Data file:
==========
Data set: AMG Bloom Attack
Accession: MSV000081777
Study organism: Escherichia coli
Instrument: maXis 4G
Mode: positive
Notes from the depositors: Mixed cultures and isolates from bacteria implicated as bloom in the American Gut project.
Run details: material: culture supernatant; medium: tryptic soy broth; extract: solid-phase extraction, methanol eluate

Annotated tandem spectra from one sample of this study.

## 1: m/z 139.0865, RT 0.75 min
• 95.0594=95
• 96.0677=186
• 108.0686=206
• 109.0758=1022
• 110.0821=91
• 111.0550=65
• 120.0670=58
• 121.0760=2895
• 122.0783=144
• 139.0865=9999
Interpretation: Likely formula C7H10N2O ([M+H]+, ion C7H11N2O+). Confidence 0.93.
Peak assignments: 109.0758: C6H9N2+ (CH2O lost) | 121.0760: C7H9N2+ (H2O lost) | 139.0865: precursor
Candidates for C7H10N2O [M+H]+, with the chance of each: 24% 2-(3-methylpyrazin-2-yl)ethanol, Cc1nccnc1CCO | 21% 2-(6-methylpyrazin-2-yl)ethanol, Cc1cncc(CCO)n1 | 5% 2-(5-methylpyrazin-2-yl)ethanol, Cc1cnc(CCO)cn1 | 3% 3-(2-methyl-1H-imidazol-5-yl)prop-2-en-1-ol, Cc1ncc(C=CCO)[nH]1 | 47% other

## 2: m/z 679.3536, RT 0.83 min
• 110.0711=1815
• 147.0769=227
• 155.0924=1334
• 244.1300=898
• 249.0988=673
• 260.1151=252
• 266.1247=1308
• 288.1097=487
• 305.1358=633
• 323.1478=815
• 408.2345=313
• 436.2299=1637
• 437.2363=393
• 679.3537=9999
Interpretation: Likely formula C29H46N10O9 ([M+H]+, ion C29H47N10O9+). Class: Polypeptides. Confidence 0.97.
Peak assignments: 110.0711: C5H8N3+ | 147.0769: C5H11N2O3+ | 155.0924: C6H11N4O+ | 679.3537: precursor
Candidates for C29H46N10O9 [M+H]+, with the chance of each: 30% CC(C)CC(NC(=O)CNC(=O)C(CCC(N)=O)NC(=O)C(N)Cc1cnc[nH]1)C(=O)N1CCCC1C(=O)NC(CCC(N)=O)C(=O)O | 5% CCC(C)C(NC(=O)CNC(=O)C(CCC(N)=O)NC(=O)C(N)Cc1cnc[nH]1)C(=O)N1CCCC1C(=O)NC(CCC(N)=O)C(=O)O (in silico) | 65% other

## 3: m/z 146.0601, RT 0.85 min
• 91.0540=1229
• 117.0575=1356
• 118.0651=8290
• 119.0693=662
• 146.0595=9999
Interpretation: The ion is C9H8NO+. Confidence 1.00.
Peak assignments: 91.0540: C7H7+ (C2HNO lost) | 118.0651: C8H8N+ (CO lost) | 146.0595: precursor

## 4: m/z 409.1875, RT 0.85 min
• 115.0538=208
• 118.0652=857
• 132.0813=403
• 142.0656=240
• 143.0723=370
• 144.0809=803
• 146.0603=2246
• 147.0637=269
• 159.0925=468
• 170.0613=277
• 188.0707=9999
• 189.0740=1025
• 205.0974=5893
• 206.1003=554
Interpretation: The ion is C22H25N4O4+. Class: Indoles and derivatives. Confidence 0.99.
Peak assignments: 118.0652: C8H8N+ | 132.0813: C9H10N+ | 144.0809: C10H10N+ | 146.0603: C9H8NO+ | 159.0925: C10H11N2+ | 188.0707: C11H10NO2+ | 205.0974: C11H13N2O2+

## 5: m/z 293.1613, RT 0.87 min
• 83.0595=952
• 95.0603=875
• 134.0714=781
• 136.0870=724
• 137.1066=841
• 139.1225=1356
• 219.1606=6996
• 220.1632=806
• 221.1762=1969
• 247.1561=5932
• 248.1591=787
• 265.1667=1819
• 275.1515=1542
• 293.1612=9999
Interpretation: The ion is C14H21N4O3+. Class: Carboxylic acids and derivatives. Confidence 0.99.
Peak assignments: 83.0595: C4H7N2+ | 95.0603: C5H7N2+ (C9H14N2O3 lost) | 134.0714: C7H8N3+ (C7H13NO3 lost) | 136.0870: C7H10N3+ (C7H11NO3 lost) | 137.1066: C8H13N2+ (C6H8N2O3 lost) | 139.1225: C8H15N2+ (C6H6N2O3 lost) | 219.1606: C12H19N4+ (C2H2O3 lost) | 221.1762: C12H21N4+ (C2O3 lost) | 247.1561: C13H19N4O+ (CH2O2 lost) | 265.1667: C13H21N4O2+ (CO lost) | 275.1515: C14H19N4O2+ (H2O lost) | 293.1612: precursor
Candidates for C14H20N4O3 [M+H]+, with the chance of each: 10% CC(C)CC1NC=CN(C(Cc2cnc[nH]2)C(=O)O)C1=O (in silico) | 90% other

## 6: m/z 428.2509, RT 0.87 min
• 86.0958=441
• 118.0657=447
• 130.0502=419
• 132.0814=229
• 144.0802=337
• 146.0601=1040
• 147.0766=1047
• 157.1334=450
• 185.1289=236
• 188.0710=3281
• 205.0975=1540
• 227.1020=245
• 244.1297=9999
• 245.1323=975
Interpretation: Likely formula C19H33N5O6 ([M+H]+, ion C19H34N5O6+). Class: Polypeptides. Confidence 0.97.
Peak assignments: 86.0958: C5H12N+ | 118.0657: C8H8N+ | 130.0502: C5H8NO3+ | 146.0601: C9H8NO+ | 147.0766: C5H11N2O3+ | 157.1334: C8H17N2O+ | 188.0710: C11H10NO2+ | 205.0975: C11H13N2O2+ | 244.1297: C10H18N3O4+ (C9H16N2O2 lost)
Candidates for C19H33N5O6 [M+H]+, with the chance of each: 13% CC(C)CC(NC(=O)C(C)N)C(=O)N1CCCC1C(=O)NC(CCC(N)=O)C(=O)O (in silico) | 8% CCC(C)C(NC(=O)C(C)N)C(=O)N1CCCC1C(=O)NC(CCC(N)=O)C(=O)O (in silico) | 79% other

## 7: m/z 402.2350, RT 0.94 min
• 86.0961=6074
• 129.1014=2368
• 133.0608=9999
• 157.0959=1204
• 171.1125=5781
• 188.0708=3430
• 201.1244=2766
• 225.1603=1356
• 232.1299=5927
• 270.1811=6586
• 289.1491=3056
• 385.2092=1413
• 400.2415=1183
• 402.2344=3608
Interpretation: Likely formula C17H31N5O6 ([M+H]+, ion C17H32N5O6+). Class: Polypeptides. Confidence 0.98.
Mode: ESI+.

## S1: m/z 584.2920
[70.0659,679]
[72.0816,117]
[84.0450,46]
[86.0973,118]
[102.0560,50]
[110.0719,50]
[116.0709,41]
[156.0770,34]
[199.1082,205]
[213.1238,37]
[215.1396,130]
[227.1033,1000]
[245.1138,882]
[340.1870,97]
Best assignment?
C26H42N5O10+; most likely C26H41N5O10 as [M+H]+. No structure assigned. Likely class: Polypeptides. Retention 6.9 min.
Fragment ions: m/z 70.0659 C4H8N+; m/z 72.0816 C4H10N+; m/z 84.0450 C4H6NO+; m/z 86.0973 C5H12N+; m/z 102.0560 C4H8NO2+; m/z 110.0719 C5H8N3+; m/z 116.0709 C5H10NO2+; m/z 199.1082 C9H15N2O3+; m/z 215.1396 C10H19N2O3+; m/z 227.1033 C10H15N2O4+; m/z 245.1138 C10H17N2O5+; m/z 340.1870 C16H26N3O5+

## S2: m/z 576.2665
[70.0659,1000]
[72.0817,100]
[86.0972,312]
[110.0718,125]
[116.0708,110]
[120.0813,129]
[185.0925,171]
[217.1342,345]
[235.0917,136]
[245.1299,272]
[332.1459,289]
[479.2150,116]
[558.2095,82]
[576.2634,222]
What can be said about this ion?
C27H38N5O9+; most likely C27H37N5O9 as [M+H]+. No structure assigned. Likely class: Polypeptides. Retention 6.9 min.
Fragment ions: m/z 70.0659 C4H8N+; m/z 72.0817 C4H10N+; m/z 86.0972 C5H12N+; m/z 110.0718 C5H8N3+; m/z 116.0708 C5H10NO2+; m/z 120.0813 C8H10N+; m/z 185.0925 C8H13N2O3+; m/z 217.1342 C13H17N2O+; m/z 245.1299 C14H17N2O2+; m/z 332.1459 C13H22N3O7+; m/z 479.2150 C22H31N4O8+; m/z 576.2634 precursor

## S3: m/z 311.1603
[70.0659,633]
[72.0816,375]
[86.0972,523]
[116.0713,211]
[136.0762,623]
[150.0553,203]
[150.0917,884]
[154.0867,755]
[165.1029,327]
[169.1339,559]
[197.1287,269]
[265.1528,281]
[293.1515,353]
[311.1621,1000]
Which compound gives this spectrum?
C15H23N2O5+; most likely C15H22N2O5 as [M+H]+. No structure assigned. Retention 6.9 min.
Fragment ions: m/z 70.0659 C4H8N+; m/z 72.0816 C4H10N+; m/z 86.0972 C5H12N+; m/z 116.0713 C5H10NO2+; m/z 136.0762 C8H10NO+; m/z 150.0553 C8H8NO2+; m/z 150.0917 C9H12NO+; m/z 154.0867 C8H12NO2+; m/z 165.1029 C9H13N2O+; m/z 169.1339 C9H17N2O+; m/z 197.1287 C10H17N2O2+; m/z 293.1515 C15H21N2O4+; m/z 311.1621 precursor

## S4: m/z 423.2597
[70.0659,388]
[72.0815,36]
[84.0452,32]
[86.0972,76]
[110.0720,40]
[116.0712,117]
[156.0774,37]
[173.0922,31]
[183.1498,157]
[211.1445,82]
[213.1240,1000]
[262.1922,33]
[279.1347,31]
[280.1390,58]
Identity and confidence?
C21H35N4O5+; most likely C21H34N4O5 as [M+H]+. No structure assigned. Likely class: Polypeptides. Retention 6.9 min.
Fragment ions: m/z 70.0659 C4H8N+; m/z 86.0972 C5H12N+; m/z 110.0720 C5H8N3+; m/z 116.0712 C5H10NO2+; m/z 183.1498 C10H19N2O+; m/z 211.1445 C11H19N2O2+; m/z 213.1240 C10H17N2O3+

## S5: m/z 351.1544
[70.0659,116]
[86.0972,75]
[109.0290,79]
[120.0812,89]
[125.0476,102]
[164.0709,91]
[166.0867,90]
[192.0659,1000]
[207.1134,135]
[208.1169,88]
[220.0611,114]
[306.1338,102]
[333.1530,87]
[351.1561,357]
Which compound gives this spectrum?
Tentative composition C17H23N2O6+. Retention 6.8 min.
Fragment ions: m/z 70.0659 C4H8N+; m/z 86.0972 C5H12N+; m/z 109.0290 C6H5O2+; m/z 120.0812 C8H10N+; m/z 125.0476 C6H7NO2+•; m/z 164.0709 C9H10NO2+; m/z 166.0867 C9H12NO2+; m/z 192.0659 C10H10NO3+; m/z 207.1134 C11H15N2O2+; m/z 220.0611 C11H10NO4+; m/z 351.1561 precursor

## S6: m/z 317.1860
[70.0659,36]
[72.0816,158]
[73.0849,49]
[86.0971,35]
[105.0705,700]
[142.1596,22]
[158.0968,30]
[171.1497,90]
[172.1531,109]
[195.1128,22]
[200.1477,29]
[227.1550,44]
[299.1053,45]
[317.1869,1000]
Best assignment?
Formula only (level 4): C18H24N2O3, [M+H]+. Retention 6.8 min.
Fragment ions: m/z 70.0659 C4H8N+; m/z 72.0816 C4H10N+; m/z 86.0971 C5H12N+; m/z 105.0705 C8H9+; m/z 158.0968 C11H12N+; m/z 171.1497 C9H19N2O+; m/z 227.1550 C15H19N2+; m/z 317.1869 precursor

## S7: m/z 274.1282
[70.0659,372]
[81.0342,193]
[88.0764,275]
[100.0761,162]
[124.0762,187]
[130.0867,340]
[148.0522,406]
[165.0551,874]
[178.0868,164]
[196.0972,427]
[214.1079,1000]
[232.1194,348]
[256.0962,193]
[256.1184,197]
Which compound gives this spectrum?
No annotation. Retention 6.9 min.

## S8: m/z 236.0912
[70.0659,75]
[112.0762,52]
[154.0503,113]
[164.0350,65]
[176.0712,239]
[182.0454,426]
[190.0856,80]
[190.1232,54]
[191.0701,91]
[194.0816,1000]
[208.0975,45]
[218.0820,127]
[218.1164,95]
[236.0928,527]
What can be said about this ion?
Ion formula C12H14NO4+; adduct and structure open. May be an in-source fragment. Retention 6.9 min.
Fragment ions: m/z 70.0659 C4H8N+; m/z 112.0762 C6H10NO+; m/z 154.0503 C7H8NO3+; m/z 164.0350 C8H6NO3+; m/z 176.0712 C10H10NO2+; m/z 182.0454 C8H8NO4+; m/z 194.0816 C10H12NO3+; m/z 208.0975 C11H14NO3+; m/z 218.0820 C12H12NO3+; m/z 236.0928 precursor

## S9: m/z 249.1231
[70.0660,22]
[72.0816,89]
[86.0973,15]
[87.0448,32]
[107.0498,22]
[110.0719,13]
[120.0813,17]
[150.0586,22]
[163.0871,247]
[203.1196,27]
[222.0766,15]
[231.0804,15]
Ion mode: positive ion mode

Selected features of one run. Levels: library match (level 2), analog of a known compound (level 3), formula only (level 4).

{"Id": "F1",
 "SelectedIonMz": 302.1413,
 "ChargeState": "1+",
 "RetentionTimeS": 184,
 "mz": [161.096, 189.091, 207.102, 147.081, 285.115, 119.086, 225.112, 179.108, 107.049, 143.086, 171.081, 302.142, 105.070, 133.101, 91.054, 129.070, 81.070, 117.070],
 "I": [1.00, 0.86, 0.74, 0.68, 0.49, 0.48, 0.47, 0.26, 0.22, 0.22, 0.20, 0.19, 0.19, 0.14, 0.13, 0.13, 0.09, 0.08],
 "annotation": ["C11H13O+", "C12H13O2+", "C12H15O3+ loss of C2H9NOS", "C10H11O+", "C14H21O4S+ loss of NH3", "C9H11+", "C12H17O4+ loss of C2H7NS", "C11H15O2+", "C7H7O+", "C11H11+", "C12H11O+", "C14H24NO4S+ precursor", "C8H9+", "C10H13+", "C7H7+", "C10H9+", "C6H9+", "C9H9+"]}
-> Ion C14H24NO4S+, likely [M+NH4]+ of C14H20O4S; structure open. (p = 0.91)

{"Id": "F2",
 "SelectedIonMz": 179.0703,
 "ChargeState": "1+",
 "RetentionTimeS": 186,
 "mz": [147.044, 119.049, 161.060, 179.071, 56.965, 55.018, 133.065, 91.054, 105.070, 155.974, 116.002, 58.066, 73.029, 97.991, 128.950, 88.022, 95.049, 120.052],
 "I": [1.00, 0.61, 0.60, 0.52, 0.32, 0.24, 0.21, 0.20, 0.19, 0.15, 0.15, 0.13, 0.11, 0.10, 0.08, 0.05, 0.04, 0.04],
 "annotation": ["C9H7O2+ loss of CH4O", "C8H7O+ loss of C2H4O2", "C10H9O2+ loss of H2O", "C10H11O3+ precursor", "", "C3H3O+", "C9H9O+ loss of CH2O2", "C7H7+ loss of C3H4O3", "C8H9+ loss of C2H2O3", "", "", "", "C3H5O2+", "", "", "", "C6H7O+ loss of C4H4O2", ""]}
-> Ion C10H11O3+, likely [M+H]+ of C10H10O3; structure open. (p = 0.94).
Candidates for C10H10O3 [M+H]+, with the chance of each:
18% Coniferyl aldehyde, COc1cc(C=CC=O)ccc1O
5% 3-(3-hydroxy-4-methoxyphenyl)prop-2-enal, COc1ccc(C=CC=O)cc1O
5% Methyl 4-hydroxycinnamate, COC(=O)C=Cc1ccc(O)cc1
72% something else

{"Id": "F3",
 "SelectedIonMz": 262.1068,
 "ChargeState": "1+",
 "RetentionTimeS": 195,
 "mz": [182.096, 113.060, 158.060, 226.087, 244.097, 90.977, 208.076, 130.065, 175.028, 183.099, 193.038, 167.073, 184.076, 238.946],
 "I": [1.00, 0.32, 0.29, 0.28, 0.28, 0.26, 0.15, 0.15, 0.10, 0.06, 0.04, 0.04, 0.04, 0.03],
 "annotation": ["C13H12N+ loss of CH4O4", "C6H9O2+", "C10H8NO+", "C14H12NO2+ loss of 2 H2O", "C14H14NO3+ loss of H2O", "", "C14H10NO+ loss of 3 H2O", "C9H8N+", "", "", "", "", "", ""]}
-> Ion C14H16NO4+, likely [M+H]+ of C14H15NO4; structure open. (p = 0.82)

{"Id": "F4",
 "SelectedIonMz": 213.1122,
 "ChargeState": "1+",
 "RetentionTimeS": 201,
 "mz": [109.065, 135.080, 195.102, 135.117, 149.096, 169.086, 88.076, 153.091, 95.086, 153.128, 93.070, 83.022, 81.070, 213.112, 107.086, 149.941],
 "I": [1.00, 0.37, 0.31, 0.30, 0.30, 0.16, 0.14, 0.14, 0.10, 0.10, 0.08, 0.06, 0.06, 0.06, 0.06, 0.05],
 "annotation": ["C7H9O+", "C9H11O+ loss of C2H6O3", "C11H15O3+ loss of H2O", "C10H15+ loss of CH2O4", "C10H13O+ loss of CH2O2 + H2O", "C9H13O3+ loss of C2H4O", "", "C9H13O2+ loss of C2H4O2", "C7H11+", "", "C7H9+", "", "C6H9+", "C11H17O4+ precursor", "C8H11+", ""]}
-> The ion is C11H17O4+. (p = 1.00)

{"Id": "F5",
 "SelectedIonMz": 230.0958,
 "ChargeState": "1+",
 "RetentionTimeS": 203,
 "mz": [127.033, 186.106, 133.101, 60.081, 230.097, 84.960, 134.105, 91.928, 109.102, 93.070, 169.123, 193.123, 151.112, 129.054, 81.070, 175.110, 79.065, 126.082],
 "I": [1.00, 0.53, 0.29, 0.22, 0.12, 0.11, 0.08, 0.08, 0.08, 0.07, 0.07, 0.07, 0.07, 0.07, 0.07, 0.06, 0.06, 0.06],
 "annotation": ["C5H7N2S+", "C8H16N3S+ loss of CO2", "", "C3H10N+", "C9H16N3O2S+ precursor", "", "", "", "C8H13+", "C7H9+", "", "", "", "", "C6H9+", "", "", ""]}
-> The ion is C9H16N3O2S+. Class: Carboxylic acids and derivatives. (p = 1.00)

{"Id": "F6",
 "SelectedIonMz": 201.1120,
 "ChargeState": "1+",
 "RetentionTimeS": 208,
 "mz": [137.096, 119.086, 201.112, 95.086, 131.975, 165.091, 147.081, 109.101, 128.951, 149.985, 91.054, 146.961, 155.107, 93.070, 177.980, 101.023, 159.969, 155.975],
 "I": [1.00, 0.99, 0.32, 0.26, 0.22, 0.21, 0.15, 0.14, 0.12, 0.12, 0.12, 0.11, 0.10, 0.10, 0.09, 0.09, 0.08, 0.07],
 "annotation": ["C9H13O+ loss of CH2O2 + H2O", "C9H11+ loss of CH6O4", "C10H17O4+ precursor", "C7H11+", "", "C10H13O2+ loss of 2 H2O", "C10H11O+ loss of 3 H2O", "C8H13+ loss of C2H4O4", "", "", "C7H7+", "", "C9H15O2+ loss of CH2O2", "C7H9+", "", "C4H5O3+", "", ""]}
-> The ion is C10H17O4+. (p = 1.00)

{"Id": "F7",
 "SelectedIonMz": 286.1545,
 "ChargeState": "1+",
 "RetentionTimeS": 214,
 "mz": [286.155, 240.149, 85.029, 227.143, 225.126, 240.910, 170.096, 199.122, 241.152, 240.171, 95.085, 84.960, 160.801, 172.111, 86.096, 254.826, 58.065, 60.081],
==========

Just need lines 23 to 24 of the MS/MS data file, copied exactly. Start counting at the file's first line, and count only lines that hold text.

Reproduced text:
## 2: m/z 679.3536, RT 0.83 min
• 110.0711=1815